Dear Amy: I am the maternal grandmother of a sweet, intelligent 5-year-old boy, “Danny,” who, because of divorce, spends time at his paternal grandma’s house in a conservative area of our state.
She and I have a good relationship, despite this very-contentious divorce.
She is a wonderful grandmother, not only because she is kind, intelligent and empathetic, but also because her career is in education. She’s a principal at an elementary school.
I recently discovered that she has not received the COVID-19 vaccine, nor does she have any plans to get it. When I asked her why, she just shrugged and said it was all blown out of proportion and she didn’t need it.
The rest of the family (the child’s parents and myself) have all been vaccinated, so we can feel safe going between homes, but now we have this added situation with Danny spending time with his unvaccinated grandmother for long weekends.
I told my former son-in-law, thinking that he could deal with his mother (he can’t). I said I would have to tell my daughter about this.
Once she finds out, she will insist that her son not go there until grandma and her husband get the vaccine, and she WILL get the lawyers involved. What advice can you give me on how to navigate this mess?
A school principal needs to model good behavior, and all of the experts say to get the vaccine. Do we have the right to give her an ultimatum: Vaccinate, or no grandson? — Worried Grandma
Dear Worried: You believe this grandmother has a duty to “model good behavior.” You do, too.
Unless you’re leaving out important information, your proposed ultimatum reflects a strange logic.
The way I read your narrative, “Danny” has been moving between households since before his parents and you were vaccinated. If that is true, then the risk of the child contracting or carrying the virus between households is much lower now than it was pre-vaccination.
Yes, you could tell the child’s mother that you are upset about this, but, if so, you should urge her to behave rationally and respectfully. She should ask “Danny’s” pediatrician for a risk-assessment regarding the child spending time in an unvaccinated household.
Unless he has underlying medical conditions, I assume the doctor will say that the risk to Danny’s health is extremely low, and now that the other adults are vaccinated, the risk of him carrying the virus to this other household is also very low.
If the child’s doctor suggests that these visits place Danny’s health at risk, your daughter should share the physician’s written assessment with her ex and suggest that visits should be postponed until Danny can receive his vaccination.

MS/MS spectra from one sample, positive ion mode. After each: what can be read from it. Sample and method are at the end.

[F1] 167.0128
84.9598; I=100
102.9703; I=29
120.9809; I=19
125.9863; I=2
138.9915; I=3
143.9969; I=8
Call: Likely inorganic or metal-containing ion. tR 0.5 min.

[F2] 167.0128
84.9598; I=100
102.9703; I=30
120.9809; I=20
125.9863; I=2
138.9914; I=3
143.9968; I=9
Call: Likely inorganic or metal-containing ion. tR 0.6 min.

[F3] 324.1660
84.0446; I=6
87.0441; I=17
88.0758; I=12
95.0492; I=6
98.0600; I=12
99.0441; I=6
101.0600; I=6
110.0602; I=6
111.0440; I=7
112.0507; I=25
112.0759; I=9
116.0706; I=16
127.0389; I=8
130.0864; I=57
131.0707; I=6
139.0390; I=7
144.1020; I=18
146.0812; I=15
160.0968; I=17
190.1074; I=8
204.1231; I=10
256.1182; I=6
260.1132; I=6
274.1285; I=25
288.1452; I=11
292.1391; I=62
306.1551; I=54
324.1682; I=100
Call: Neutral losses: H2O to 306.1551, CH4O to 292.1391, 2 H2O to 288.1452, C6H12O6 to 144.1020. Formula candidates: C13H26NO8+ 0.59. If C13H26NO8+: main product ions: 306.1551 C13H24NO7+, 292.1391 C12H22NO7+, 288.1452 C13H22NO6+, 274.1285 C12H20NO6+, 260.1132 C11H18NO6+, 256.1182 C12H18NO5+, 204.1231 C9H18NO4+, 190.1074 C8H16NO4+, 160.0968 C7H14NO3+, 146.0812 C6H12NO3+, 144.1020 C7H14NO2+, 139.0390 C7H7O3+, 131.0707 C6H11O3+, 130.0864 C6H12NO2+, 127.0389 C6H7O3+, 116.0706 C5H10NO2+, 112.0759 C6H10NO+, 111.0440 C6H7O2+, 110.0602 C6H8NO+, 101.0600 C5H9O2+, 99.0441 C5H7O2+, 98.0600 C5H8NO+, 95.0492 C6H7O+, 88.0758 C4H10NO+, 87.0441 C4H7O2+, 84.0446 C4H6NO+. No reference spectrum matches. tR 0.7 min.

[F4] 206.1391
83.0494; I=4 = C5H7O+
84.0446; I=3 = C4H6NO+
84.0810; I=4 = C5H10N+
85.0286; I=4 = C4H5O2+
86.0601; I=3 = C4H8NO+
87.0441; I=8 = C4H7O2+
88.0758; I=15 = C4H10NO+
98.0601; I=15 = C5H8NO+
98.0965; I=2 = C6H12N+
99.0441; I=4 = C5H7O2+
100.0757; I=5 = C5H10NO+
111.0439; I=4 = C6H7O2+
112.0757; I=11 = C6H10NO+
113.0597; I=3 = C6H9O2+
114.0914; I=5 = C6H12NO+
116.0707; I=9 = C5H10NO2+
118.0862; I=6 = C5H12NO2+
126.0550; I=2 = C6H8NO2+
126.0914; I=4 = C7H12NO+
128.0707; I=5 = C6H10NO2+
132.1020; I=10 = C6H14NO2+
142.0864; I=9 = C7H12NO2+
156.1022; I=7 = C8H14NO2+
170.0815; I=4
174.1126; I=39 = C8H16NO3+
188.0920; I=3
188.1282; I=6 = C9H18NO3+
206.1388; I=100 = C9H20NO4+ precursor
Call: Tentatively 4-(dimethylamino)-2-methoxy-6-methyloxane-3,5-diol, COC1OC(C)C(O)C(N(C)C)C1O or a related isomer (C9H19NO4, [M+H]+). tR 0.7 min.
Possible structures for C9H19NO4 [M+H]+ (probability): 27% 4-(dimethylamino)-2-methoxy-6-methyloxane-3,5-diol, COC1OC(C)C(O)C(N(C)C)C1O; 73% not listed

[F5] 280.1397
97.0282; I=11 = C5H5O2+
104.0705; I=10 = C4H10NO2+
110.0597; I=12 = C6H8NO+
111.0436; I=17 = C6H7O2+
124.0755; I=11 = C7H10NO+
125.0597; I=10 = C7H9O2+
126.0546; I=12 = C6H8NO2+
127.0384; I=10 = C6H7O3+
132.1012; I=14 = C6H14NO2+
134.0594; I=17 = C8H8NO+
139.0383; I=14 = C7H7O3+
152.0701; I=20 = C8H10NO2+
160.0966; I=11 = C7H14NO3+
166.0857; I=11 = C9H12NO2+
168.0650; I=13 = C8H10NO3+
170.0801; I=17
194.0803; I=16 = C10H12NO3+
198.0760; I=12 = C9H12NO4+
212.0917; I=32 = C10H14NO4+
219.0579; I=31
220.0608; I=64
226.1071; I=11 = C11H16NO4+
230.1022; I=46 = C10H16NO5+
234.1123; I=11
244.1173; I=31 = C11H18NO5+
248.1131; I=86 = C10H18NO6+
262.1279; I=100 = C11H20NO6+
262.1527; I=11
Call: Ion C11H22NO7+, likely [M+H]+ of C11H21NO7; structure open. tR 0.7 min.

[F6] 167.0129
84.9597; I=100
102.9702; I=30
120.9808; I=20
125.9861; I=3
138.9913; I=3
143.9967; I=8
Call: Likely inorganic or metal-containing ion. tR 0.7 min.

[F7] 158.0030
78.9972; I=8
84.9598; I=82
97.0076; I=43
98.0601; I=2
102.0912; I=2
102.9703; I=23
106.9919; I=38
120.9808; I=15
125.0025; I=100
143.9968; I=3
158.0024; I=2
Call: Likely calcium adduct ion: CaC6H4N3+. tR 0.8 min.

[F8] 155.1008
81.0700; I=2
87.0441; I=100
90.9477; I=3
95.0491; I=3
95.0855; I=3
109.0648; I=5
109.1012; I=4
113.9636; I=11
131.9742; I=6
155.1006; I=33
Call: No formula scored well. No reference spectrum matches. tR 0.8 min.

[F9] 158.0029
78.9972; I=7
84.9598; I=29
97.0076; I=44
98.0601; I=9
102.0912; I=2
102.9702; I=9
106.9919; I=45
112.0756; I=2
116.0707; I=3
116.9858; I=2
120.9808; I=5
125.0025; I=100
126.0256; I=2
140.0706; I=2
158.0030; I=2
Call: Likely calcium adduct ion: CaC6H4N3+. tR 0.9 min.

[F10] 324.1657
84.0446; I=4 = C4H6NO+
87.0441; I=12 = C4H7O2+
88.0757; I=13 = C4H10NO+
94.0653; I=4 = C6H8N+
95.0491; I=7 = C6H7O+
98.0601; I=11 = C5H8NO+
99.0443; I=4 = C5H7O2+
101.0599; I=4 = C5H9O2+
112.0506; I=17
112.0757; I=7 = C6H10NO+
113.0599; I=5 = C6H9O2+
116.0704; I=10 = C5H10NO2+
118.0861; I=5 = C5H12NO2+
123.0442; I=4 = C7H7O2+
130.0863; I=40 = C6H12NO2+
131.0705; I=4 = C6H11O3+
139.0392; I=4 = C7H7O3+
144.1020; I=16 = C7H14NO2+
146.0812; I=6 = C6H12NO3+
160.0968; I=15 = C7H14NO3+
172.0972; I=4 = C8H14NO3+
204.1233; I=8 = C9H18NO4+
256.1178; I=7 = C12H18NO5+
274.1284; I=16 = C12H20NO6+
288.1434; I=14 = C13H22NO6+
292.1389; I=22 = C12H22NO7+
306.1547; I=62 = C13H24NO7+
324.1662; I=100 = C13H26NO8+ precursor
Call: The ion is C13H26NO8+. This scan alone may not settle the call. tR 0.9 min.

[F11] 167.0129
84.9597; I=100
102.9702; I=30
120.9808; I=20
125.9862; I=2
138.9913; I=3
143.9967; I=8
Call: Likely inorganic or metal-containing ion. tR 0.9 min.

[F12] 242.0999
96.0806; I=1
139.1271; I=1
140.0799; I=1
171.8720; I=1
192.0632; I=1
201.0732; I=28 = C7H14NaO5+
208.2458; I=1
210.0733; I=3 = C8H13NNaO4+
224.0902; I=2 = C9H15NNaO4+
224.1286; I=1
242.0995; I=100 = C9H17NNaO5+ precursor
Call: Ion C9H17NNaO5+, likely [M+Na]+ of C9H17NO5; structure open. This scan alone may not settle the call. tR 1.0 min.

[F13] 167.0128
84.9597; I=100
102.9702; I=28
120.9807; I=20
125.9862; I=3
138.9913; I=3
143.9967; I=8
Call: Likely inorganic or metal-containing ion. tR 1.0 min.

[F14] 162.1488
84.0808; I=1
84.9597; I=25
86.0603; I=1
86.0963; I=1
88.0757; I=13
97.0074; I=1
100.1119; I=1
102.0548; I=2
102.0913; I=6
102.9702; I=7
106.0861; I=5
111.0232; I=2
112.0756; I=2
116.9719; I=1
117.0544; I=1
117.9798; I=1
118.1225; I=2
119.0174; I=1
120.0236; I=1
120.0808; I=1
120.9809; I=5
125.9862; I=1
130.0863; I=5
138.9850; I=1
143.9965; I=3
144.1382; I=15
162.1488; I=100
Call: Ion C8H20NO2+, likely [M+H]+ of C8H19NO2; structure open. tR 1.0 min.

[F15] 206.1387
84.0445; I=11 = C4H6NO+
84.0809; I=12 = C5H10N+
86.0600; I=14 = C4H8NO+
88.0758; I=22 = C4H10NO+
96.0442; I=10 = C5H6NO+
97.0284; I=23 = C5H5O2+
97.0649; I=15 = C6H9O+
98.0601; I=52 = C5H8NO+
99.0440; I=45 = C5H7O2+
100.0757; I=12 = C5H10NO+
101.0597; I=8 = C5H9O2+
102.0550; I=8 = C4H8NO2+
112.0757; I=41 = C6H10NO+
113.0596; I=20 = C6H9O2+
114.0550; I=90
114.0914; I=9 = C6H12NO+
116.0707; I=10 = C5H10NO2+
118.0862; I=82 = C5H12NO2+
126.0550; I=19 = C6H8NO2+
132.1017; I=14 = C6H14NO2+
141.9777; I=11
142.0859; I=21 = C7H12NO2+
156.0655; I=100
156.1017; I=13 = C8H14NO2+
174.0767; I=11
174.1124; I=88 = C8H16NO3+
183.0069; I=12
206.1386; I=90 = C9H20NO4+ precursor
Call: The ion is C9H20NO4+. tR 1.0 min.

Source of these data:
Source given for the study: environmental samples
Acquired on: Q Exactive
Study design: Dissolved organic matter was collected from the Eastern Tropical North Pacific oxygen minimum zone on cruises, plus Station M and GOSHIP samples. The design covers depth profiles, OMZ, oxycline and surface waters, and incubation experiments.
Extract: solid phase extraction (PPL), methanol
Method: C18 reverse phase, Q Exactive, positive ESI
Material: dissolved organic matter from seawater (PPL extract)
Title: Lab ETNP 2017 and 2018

Vaccinations for children are currently being tested and are expected to roll out relatively soon.
Parents must do everything possible to offer the healthiest choices for their children.
Talking to a lawyer when you should be talking to a doctor does not represent the healthiest choice.
Dear Amy: I recently retired and got a dog — my first dog since childhood.
I absolutely adore my little mutt. He is really fun to be with and easy to take care of.
However, I’m a little embarrassed to say that I find the level of everyday attentiveness I must pay to him somewhat exhausting. He’s up very early in the morning; I walk him again before bed, and I also want to give him all the attention and playtime he deserves.
I’ve never heard any other dog owners mention this as a problem. Should I just not have a dog? — Embarrassed Dog-Dad
Dear Embarrassed: I think this is probably a common reaction in the earlier phase of dog ownership. And honestly, I know of many parents who feel the same way about the earlier phases of parenthood.
I highly suggest that you find a nearby “day care” facility for your dog. Check out various places with the same care you would check out pre-schools.
One or two days a week of freedom from these daytime duties may give you the breather you need, as well as a new set of pals for your dog to play with.
Dear Amy: I appreciated the question from “Crushed,” who had developed a wicked crush on one of the workmen renovating her house.
I liked your answer, but I wish you had counseled her to pursue this only after her renovation is completed. To do so during the work-phase could lead to unfortunate consequences. — Been There
Dear Been There: Absolutely. Thank you.